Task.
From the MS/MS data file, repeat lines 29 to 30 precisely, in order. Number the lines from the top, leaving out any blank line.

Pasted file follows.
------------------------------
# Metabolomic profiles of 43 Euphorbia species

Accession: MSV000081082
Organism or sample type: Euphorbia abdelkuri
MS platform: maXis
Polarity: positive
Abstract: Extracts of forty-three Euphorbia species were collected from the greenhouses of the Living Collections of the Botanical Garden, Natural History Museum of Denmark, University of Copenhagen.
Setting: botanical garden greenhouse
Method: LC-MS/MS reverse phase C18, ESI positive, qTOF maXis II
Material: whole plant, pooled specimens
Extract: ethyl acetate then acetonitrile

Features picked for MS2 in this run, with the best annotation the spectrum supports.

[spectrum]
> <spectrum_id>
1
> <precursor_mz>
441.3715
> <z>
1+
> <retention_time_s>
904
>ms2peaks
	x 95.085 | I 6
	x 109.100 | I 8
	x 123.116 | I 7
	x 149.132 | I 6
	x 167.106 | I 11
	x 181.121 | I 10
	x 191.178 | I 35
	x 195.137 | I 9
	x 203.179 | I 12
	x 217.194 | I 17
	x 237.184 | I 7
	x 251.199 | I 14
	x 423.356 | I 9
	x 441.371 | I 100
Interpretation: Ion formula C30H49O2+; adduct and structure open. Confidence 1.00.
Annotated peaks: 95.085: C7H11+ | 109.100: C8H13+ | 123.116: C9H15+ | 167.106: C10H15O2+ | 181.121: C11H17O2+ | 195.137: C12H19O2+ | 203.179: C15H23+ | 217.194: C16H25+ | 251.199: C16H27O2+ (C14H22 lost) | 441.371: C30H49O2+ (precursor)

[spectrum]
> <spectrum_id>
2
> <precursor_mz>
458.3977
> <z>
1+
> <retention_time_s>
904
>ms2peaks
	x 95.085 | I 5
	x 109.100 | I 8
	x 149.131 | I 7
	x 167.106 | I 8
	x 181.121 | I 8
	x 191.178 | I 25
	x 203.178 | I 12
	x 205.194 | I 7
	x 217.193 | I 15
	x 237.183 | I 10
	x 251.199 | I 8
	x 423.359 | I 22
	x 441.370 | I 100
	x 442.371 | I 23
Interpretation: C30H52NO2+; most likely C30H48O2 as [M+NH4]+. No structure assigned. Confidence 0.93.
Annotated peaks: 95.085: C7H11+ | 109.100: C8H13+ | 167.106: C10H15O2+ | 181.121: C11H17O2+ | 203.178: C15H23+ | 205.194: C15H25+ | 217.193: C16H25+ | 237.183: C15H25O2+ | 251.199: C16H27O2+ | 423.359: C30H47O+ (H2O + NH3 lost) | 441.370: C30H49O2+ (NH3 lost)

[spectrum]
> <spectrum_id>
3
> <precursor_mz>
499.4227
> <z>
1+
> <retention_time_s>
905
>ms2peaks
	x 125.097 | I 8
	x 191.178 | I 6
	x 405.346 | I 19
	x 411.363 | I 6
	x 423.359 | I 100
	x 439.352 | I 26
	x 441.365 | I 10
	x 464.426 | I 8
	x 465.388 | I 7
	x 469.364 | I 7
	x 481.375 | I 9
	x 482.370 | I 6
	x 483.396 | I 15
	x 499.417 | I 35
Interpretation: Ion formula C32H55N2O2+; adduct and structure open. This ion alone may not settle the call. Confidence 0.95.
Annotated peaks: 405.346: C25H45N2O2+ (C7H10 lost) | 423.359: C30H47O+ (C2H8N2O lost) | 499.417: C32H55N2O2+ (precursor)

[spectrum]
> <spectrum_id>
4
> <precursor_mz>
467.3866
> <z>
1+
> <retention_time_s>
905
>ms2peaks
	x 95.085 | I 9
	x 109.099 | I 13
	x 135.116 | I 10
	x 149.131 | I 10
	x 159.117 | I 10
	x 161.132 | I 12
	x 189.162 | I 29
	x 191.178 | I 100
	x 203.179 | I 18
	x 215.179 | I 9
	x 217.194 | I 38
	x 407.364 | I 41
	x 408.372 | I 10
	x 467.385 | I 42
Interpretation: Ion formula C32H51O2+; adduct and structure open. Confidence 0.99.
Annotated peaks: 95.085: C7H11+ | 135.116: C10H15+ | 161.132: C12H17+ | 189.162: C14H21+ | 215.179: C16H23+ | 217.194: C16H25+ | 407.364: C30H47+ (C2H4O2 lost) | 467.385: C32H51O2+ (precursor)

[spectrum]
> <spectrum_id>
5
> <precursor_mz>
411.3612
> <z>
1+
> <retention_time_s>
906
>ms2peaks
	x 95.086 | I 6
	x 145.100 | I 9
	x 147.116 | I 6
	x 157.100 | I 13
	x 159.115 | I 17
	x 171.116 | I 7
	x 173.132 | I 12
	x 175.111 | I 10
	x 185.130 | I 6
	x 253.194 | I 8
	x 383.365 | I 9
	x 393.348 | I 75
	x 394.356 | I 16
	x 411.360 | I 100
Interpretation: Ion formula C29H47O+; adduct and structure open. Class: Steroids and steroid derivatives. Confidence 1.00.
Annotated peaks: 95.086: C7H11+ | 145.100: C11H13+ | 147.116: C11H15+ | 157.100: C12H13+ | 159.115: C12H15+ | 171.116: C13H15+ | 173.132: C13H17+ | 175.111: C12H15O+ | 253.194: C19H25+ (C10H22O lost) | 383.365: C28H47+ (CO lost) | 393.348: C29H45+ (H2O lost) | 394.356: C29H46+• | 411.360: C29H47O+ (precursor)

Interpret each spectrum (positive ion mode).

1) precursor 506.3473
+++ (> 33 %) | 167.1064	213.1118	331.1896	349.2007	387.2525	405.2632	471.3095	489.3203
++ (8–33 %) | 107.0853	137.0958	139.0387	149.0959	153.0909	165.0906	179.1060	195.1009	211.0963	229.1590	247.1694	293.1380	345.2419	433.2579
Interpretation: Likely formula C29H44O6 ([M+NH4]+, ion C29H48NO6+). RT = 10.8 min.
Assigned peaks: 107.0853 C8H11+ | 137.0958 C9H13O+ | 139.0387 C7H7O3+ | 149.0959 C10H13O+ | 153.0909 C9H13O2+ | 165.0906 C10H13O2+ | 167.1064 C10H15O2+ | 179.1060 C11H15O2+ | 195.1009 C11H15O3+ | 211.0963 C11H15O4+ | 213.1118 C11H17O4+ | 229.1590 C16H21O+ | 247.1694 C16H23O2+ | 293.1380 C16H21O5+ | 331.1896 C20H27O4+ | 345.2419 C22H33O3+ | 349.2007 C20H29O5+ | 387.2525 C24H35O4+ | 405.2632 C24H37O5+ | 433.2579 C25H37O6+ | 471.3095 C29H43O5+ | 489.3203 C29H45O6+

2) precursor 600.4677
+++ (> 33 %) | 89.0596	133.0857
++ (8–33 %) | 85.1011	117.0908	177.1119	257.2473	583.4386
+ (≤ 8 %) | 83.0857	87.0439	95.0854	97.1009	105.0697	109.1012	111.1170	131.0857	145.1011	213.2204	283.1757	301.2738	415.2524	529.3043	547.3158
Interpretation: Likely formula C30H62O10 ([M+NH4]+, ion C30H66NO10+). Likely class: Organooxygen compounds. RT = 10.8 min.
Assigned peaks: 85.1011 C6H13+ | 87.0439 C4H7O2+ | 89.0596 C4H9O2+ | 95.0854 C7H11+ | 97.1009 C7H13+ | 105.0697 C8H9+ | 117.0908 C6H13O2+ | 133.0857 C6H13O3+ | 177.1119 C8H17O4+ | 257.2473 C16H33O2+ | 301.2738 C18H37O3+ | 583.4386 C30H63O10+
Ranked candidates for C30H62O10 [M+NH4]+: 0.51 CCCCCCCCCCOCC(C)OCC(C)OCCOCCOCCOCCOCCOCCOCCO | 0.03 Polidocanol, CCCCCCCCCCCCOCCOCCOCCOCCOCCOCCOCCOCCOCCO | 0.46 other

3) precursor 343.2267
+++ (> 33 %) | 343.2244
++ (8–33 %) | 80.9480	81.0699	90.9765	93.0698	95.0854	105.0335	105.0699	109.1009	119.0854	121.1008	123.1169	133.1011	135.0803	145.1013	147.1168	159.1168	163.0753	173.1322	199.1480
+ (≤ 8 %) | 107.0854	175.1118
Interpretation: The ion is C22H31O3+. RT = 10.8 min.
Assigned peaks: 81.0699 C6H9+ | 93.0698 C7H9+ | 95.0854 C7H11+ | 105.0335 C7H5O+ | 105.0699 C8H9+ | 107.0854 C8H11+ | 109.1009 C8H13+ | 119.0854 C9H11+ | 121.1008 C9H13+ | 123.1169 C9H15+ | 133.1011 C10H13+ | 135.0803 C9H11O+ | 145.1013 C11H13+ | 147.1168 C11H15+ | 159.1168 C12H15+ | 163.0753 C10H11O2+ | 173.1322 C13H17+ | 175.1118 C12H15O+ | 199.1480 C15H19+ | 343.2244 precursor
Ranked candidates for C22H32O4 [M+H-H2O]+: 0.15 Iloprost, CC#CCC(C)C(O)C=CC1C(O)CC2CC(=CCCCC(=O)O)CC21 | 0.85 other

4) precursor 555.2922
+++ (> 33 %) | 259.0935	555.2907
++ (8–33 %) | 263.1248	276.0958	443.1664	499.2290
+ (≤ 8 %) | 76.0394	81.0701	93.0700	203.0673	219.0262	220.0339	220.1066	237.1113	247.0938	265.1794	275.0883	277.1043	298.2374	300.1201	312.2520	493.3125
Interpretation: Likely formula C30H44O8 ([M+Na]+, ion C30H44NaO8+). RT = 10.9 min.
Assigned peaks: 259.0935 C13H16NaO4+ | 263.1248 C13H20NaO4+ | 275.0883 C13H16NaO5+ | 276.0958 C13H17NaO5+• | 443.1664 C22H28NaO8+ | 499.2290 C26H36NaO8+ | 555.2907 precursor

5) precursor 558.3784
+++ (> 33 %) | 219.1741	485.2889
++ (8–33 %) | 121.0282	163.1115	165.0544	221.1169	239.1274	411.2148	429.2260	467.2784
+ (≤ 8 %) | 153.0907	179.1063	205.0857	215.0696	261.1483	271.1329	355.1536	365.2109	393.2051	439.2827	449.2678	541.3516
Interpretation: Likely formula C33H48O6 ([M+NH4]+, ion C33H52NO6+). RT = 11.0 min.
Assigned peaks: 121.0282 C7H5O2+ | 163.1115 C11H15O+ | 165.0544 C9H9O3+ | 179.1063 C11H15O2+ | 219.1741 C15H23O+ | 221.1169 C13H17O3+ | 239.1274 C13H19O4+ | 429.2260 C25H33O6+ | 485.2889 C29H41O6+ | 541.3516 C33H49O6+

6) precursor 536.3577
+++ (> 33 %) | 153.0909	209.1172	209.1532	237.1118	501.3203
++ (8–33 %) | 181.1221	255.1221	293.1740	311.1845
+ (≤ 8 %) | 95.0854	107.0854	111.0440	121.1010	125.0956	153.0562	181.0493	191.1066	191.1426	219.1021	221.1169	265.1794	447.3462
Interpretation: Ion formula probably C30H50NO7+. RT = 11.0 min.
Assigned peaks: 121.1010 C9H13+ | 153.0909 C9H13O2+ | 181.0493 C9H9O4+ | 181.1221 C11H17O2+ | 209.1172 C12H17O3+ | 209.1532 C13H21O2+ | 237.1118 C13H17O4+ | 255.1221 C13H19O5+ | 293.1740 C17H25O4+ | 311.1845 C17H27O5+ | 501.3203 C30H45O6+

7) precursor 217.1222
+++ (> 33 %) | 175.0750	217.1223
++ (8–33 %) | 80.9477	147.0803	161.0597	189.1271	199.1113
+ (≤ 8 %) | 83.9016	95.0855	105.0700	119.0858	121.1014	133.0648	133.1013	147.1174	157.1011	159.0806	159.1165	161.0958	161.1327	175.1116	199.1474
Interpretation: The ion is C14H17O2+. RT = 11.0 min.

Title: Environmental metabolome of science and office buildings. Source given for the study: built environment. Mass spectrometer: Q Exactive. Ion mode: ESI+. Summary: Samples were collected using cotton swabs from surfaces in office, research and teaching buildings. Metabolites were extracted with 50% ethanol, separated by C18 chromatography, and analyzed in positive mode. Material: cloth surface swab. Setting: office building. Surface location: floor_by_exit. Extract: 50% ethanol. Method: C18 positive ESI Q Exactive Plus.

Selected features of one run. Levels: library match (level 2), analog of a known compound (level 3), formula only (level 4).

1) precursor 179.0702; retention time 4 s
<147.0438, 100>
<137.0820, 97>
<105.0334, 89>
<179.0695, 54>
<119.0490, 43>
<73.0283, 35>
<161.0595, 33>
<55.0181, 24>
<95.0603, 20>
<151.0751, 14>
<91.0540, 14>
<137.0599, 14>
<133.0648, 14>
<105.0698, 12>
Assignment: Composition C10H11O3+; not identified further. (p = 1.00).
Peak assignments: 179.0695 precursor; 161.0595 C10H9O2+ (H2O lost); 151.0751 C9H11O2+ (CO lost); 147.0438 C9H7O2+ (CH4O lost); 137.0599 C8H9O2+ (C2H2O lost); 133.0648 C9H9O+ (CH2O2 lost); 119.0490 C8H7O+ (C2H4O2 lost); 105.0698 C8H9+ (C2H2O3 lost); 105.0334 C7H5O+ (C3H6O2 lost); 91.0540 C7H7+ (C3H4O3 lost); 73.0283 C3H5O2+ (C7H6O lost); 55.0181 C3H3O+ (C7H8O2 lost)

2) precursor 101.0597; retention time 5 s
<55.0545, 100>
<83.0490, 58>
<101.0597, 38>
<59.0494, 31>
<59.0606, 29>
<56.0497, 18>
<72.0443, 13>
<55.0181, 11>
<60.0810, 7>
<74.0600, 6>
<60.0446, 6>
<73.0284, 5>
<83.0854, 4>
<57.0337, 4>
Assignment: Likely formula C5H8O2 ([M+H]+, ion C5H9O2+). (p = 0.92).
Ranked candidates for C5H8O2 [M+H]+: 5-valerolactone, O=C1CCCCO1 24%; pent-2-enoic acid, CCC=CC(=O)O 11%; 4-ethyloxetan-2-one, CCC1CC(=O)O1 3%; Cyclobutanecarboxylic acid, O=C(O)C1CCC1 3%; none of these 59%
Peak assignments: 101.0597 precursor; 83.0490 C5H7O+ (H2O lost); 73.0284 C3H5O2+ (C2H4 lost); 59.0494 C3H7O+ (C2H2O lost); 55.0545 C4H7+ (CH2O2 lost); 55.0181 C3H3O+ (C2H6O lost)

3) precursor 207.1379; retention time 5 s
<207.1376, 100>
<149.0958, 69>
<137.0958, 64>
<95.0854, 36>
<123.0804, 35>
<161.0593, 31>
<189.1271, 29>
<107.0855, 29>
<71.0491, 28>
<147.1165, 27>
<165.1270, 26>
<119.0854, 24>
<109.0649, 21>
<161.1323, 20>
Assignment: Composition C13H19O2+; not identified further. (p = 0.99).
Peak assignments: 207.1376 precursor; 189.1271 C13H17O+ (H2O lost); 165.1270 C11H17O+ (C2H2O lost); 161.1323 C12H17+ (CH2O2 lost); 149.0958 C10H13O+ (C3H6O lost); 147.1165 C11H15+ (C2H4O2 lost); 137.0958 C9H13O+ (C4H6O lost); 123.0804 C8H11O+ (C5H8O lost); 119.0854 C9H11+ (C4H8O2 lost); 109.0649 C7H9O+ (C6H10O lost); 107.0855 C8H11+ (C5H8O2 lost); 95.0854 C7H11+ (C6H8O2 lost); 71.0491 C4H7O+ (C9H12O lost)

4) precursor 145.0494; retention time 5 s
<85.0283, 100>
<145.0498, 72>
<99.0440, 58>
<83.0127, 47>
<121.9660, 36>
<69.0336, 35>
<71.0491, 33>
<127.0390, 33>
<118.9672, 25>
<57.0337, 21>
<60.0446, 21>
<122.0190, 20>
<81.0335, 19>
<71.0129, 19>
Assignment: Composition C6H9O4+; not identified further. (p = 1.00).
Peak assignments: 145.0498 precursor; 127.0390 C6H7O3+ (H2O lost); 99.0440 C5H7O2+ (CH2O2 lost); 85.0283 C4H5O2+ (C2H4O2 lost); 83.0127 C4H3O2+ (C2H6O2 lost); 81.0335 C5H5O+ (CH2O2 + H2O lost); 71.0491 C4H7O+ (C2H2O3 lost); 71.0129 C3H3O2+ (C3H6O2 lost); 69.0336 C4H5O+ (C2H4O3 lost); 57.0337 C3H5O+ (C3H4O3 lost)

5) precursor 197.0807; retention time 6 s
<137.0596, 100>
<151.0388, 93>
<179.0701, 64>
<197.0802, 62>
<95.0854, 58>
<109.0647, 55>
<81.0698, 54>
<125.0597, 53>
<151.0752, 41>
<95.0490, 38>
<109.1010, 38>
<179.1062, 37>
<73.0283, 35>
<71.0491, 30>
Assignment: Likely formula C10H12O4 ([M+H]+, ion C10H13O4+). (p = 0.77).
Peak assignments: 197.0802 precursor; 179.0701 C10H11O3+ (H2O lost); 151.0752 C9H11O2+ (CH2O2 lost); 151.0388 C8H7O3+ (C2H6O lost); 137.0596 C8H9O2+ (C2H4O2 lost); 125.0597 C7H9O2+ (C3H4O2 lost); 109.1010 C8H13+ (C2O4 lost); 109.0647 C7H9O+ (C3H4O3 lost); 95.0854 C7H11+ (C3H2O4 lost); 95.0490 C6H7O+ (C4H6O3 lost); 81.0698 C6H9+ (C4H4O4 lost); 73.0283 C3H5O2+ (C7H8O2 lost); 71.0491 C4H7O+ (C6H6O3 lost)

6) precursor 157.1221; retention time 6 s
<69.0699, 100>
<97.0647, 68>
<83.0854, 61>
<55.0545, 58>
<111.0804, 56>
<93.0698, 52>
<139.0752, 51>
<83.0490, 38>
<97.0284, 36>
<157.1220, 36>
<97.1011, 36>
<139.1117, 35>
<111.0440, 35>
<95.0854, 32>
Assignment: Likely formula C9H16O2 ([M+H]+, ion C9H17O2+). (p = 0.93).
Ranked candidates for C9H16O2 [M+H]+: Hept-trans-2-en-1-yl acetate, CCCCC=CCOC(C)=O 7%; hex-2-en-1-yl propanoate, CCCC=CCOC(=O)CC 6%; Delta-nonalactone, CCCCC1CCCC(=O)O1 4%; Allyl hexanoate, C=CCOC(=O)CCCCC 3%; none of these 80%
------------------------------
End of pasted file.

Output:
	x 195.137 | I 9
	x 203.179 | I 12